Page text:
huh. that’s a far different attitude that we saw applied on Copper River flats last year, Bill. it was clear there before the season started that the commercial fishery was almost certain to take more than 4,000 Chinook no matter how ADF&G managed it, and the state charged ahead anyway. luckily, everyone got lucky.
but just because you get lucky and something works doesn’t mean you made a good decision. i have some dead friends who proceeded on the assumption that lucky meant they were wise until it killed them.
but that said, this issue is largely about “failed.” the runs in the Susitna haven’t “failed.” they are low. they may be moving toward a new, lower equilibrium as ecologists now say. we managed a lot of Alaska fisheries at lower equilibriums for years.
coming off the Alaska salmon crash of the 1970s, ADF&G managed Kenai sockeye for years to hit an escapement of 300,000 to 570,000. they finally figured out they were at that time operating the system at low equilibrium. the goal is now more than twice that old range.
i’m not arguing for missing minimum escapement goals. the prime objective should be in always trying to meet them. but it would seem a flexible fisheries management approach consistent across all fisheries is wise instead of blanket closures of some fisheries – and not others – based on what we know to be unreliable data.
i can’t argue with what the Department did on the Copper River last year. it was logical even if there was a legitimate risk they’d over-harvest Chinook. if things had turned out differently and the run had been as weak as expected, and they’d ended up putting only 20,000 or so upriver in order to get a significant Cordova sockeye harvest, i wouldn’t have been happy. but i could have lived with that.
there are commercial fishermen with families in Cordova. they need to be able to support themselves.
i would have been happier with Copper River flats fishermen if they’d cooperated a little more with the plan instead of trying to target kings despite the state’s area restrictions, but people have boat payments to make and some just enjoy the thrill of making money.
human nature exists. so do economic realities.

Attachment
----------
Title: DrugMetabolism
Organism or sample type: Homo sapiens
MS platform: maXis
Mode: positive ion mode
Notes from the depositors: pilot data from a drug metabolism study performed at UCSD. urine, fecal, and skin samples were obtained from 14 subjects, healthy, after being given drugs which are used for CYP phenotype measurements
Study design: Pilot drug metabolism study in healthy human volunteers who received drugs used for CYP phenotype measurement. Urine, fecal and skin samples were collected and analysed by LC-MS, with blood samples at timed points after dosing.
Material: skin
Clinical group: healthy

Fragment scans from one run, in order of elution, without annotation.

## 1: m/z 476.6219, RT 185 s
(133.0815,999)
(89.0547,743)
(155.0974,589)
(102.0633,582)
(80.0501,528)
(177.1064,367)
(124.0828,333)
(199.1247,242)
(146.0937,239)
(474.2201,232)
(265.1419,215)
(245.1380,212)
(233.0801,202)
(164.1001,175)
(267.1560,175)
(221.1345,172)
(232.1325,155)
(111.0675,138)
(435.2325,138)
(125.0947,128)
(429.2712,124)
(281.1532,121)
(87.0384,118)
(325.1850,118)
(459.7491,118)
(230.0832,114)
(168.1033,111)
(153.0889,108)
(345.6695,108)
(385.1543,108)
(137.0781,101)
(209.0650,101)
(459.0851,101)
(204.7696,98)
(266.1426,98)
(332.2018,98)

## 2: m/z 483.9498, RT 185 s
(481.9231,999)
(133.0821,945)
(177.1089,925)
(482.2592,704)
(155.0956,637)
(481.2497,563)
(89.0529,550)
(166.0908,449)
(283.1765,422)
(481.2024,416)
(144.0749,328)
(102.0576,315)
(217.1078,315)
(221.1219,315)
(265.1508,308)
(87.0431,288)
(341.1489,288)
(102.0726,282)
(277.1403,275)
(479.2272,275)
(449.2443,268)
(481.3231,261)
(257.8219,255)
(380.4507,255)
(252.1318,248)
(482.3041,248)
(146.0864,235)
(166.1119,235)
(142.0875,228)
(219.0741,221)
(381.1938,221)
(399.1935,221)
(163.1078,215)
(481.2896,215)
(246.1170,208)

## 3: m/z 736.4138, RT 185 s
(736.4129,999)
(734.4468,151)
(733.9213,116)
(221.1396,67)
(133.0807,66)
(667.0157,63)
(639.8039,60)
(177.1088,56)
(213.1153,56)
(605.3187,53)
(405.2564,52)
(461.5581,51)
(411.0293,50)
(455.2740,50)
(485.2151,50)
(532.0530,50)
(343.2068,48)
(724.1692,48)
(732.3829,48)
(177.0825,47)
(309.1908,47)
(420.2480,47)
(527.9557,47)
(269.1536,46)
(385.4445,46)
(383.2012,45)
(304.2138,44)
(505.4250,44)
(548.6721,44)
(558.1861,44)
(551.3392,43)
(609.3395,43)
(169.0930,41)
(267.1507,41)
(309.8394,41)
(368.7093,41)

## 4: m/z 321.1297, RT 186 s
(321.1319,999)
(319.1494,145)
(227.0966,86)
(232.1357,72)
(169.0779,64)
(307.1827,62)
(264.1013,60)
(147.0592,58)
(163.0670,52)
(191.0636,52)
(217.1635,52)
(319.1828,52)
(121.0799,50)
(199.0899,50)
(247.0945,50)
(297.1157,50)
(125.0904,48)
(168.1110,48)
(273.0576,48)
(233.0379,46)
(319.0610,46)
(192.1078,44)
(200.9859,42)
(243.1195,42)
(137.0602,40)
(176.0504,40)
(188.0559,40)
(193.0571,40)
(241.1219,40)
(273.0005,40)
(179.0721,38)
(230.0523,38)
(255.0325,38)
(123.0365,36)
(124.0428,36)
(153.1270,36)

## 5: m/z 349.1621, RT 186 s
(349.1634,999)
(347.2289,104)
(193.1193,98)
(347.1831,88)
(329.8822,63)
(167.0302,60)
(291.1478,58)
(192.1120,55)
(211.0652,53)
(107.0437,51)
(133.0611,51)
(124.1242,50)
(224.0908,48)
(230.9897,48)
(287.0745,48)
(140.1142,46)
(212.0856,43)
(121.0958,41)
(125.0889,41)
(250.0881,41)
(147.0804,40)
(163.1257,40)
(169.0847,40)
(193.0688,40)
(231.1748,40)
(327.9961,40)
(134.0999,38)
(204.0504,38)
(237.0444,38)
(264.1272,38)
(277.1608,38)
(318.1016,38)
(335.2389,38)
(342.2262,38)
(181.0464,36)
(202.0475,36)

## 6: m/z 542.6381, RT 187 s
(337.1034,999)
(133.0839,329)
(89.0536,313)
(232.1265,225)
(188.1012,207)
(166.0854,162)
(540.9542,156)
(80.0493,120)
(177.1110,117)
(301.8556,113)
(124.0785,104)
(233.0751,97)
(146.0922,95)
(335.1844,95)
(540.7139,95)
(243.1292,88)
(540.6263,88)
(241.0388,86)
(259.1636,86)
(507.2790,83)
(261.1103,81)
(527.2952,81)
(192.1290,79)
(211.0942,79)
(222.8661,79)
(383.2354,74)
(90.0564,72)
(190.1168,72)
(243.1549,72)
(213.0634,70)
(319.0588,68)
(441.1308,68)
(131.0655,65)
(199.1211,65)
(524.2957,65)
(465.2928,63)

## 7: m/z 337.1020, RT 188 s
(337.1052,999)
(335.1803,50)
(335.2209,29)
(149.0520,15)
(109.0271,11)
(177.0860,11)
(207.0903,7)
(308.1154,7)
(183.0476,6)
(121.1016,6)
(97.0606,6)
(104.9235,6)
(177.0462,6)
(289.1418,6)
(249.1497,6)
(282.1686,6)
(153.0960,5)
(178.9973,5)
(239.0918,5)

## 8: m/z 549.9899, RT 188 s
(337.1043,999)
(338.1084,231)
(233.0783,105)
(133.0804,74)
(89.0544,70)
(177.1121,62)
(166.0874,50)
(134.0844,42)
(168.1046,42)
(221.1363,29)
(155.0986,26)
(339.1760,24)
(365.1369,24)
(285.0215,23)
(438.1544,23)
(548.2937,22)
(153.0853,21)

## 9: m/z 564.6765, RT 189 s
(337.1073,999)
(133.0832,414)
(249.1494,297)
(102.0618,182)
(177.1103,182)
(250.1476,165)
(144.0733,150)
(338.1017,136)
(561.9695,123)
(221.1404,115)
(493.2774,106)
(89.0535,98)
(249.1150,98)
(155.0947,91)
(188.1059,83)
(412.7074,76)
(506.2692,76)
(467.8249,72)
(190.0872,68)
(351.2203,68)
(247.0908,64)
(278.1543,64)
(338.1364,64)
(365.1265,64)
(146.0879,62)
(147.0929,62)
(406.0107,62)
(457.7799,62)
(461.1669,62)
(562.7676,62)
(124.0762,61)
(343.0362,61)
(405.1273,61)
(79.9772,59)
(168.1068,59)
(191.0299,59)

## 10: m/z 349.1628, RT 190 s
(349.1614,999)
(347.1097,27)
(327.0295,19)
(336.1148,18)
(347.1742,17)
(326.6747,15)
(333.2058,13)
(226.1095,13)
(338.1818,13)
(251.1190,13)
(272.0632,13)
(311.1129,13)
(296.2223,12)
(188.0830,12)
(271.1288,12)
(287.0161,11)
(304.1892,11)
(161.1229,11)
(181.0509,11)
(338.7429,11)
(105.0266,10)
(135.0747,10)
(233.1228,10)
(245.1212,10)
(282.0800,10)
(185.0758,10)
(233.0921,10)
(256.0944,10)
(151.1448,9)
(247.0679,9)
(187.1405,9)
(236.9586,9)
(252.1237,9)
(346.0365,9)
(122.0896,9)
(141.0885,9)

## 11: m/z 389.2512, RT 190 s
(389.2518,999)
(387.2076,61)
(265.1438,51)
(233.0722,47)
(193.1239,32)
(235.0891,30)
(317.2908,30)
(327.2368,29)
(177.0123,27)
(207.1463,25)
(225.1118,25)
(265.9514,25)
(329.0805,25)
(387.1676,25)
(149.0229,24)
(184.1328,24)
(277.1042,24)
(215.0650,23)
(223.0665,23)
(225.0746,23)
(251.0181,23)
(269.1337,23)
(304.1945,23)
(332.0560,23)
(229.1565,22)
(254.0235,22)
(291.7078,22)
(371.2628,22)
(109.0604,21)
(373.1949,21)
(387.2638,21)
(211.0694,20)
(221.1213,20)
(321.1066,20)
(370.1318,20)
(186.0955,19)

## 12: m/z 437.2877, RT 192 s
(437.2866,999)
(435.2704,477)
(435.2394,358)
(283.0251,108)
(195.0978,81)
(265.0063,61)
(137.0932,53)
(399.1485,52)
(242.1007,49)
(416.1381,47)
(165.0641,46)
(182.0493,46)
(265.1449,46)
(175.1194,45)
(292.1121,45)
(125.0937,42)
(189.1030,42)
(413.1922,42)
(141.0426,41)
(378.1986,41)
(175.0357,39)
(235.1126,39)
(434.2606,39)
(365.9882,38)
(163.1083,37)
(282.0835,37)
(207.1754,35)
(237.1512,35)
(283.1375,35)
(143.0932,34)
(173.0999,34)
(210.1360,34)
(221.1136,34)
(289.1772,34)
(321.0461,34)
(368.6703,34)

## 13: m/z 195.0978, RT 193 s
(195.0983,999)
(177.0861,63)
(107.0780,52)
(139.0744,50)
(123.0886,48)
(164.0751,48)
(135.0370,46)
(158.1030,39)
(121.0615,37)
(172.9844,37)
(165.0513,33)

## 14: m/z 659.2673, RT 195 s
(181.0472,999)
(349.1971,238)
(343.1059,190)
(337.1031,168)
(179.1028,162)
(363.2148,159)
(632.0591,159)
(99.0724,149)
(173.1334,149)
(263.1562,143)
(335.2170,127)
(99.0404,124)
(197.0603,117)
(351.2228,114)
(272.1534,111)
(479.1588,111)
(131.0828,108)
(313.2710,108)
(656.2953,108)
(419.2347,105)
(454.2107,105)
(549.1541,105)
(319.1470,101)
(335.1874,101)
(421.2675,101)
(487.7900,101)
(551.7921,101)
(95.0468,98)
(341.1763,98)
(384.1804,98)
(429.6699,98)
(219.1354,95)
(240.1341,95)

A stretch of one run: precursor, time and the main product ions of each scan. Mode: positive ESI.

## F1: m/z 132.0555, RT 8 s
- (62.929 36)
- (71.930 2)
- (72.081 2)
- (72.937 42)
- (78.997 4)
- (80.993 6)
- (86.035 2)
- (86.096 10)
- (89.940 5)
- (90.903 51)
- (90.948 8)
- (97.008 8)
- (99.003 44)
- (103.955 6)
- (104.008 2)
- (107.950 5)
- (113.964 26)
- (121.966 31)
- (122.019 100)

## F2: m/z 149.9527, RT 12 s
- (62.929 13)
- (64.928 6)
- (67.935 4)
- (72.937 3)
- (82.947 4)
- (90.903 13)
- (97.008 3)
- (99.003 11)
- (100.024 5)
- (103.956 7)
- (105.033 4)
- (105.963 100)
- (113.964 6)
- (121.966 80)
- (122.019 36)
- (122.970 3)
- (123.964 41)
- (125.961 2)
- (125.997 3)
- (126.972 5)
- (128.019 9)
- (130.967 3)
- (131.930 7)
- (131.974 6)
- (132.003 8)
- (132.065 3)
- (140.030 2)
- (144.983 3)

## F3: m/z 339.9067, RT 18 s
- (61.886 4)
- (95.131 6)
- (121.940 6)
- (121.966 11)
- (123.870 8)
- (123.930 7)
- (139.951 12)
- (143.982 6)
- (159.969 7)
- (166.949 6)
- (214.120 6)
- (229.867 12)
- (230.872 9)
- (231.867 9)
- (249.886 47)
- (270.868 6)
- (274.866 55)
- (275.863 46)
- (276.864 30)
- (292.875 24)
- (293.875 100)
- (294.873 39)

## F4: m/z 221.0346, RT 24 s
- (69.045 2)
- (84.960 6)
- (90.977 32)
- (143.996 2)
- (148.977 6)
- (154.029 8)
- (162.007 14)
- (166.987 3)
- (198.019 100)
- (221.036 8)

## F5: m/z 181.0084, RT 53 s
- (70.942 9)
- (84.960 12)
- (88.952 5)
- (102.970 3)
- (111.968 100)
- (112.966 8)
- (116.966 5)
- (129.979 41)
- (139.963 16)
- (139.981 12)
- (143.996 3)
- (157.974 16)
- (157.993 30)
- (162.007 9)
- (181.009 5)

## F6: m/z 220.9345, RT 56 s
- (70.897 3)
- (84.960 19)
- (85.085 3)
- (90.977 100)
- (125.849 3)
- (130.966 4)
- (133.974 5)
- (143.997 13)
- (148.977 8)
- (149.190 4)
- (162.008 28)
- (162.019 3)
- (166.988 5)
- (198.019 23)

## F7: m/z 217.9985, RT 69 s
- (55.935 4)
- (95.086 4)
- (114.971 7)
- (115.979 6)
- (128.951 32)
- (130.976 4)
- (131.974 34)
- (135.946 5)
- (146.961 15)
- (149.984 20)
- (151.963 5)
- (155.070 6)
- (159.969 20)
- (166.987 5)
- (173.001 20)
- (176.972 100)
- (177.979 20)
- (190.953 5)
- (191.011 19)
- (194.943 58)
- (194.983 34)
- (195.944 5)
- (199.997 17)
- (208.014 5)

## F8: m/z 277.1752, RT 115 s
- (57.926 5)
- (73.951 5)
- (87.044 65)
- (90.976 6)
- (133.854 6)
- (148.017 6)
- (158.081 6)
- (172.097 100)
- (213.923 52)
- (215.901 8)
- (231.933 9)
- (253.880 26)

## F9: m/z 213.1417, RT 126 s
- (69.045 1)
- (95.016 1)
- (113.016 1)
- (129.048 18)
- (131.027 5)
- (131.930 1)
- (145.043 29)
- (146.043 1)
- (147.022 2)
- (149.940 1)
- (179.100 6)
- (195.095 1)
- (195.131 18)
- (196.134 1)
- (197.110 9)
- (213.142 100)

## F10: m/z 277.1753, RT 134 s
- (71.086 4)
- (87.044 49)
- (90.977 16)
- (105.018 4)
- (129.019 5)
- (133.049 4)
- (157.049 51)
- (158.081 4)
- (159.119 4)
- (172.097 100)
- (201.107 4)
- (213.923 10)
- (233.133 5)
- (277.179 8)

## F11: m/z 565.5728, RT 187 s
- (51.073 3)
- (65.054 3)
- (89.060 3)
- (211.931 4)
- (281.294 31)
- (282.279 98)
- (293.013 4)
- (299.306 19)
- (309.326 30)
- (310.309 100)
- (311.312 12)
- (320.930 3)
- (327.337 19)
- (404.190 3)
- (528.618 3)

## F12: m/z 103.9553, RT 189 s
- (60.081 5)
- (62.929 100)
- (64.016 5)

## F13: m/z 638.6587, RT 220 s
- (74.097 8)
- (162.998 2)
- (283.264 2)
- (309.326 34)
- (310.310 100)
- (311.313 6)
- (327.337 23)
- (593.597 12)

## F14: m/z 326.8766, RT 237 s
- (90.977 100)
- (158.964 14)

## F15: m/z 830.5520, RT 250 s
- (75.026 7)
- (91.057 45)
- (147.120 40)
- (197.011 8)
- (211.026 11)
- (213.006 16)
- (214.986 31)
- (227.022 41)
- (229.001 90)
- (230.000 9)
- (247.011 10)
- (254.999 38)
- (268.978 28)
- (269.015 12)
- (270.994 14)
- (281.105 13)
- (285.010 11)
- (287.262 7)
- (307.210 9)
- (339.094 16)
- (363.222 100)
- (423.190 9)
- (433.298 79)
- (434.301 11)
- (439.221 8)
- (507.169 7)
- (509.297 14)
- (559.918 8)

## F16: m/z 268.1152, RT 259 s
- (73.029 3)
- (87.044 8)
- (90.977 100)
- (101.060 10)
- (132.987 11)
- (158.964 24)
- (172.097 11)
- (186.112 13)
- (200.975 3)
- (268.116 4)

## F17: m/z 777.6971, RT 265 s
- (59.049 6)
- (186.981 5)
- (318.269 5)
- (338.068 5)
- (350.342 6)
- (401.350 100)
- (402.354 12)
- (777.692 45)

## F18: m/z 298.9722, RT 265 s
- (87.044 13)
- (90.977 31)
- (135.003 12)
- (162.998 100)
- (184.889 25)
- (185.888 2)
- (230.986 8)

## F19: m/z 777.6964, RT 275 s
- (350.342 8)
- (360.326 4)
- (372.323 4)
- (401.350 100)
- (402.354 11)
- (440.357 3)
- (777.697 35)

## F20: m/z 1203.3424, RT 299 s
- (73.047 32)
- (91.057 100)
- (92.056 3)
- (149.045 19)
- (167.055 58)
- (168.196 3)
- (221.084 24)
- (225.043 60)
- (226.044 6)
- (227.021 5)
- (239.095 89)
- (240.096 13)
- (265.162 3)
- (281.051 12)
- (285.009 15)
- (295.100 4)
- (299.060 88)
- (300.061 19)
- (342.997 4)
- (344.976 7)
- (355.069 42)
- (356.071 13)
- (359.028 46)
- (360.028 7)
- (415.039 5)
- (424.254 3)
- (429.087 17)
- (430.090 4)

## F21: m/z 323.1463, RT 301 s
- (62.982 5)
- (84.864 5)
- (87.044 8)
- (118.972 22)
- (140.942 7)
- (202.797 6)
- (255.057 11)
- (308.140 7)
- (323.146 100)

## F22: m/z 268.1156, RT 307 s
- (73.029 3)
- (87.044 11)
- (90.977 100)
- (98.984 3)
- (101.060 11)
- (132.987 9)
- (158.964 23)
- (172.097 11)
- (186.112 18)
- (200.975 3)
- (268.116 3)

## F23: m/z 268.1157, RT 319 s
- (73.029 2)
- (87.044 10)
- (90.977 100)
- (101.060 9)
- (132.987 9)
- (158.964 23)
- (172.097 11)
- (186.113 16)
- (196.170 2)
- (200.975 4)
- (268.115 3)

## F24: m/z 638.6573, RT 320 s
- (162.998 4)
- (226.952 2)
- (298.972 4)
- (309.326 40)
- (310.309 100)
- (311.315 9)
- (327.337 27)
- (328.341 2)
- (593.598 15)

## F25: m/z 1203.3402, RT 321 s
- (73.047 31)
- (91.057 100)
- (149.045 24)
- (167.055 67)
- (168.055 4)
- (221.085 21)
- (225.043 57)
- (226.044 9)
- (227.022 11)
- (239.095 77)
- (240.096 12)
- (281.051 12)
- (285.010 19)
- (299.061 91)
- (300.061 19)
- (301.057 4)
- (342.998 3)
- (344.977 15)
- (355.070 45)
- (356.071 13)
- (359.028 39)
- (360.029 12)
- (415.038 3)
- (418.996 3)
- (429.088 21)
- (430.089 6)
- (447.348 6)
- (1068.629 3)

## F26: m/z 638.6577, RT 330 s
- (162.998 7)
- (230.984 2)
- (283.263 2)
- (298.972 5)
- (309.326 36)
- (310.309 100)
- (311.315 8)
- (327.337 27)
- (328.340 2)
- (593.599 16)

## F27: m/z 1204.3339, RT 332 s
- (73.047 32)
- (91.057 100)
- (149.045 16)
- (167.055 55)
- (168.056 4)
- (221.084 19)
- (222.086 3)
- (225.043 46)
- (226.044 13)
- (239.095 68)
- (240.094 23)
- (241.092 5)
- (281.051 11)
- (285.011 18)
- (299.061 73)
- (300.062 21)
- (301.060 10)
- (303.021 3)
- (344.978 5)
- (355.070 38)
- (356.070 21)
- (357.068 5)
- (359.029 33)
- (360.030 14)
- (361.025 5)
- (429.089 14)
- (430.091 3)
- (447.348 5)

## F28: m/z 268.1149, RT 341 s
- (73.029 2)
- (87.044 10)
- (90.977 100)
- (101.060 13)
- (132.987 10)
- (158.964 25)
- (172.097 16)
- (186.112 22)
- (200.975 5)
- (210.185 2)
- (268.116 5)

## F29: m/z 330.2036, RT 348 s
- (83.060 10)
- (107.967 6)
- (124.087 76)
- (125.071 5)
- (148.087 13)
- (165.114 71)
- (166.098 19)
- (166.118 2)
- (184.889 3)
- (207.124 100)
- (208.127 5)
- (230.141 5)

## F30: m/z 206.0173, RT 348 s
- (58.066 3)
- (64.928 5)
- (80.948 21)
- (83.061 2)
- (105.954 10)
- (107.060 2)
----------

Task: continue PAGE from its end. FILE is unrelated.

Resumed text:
the latter needs to be as much a part of the discussion in sport fisheries as in commercial fisheries. the economic reality at the Copper last year was that it made no sense to shut the commercial fishery and deny fishermen a chance at sizable allowable harvest of sockeye to protect a few thousand extra kings. the economic reality in the Susitna/Yentna/Talkeetna drainage at the moment is that there no reason not to allow some fishing opportunity in-season while an attempt is made to assess whether that anticipated weak return is real or not.
a C&R release fishery on the Yentna isn’t going to kill many Chinook. hell, you could probably allow a limit of a king per day with a season limit of one there and have a May season, at least, with very few dead fish, and from it get some idea of what is coming back.
and there’s no argument for closing Little Willow Creek, which met it’s escapement goal last year. there’s no real reason to believe the return there this year will be any less than last year. there’s really no good reason to not allow a C&R fishery there or, again, a May fishery with a one-fish limit and a seasonable limit of one just to see what’s what. there aren’t that many fish hitting the Little Willow in May, but there might be enough to indicate whether the run is stronger than expected.
Just your opinion about “it was clear there before the season started that the commercial fishery was almost certain to take more than 4,000 Chinook no matter how ADF&G managed it,” and also about being “lucky.”
As an aside, had there really been anything close to that Copper River forecast there would have not been anything like the take on those outside beaches and nobody would have been fishing there with no results for their effort. The fleet knew that the king escapement was already inside barrier islands and there was no risk to the resource IMO. Further, as far as I know there has never been an area-wide closure inside waters on the Copper-that was a huge push to make sure that resource would survive in case the forecast was correct.
Luck had nothing to do with it!
bill: you underestimate fishermen. they’re very good at what they do. extremely good. a testament to the virtues of independent capitalists.
By the way Craig, my own theory of what is the targeting of large king salmon (not kings in general), along with the Orca theory, is the C&R fisheries.
Nobody should be targeting king salmon on their nests IMO. These C&R fishermen are not interested in keeping these fish (if they are allowed) and are only wanting to hold up that trophy king for pictures and then thinking that salmon is going to go ahead and successfully spawn.
Just my opinion that these fishermen should be stopped completely.
Craig, I competed with over 500 other gillnetters in PWS for over 25 years-I don’t underestimate them. They are not going to fish where there are no fish-which is what would have been the case, on those outside beaches, had that forecast been correct. Especially when there were plenty of reds to be caught offshore.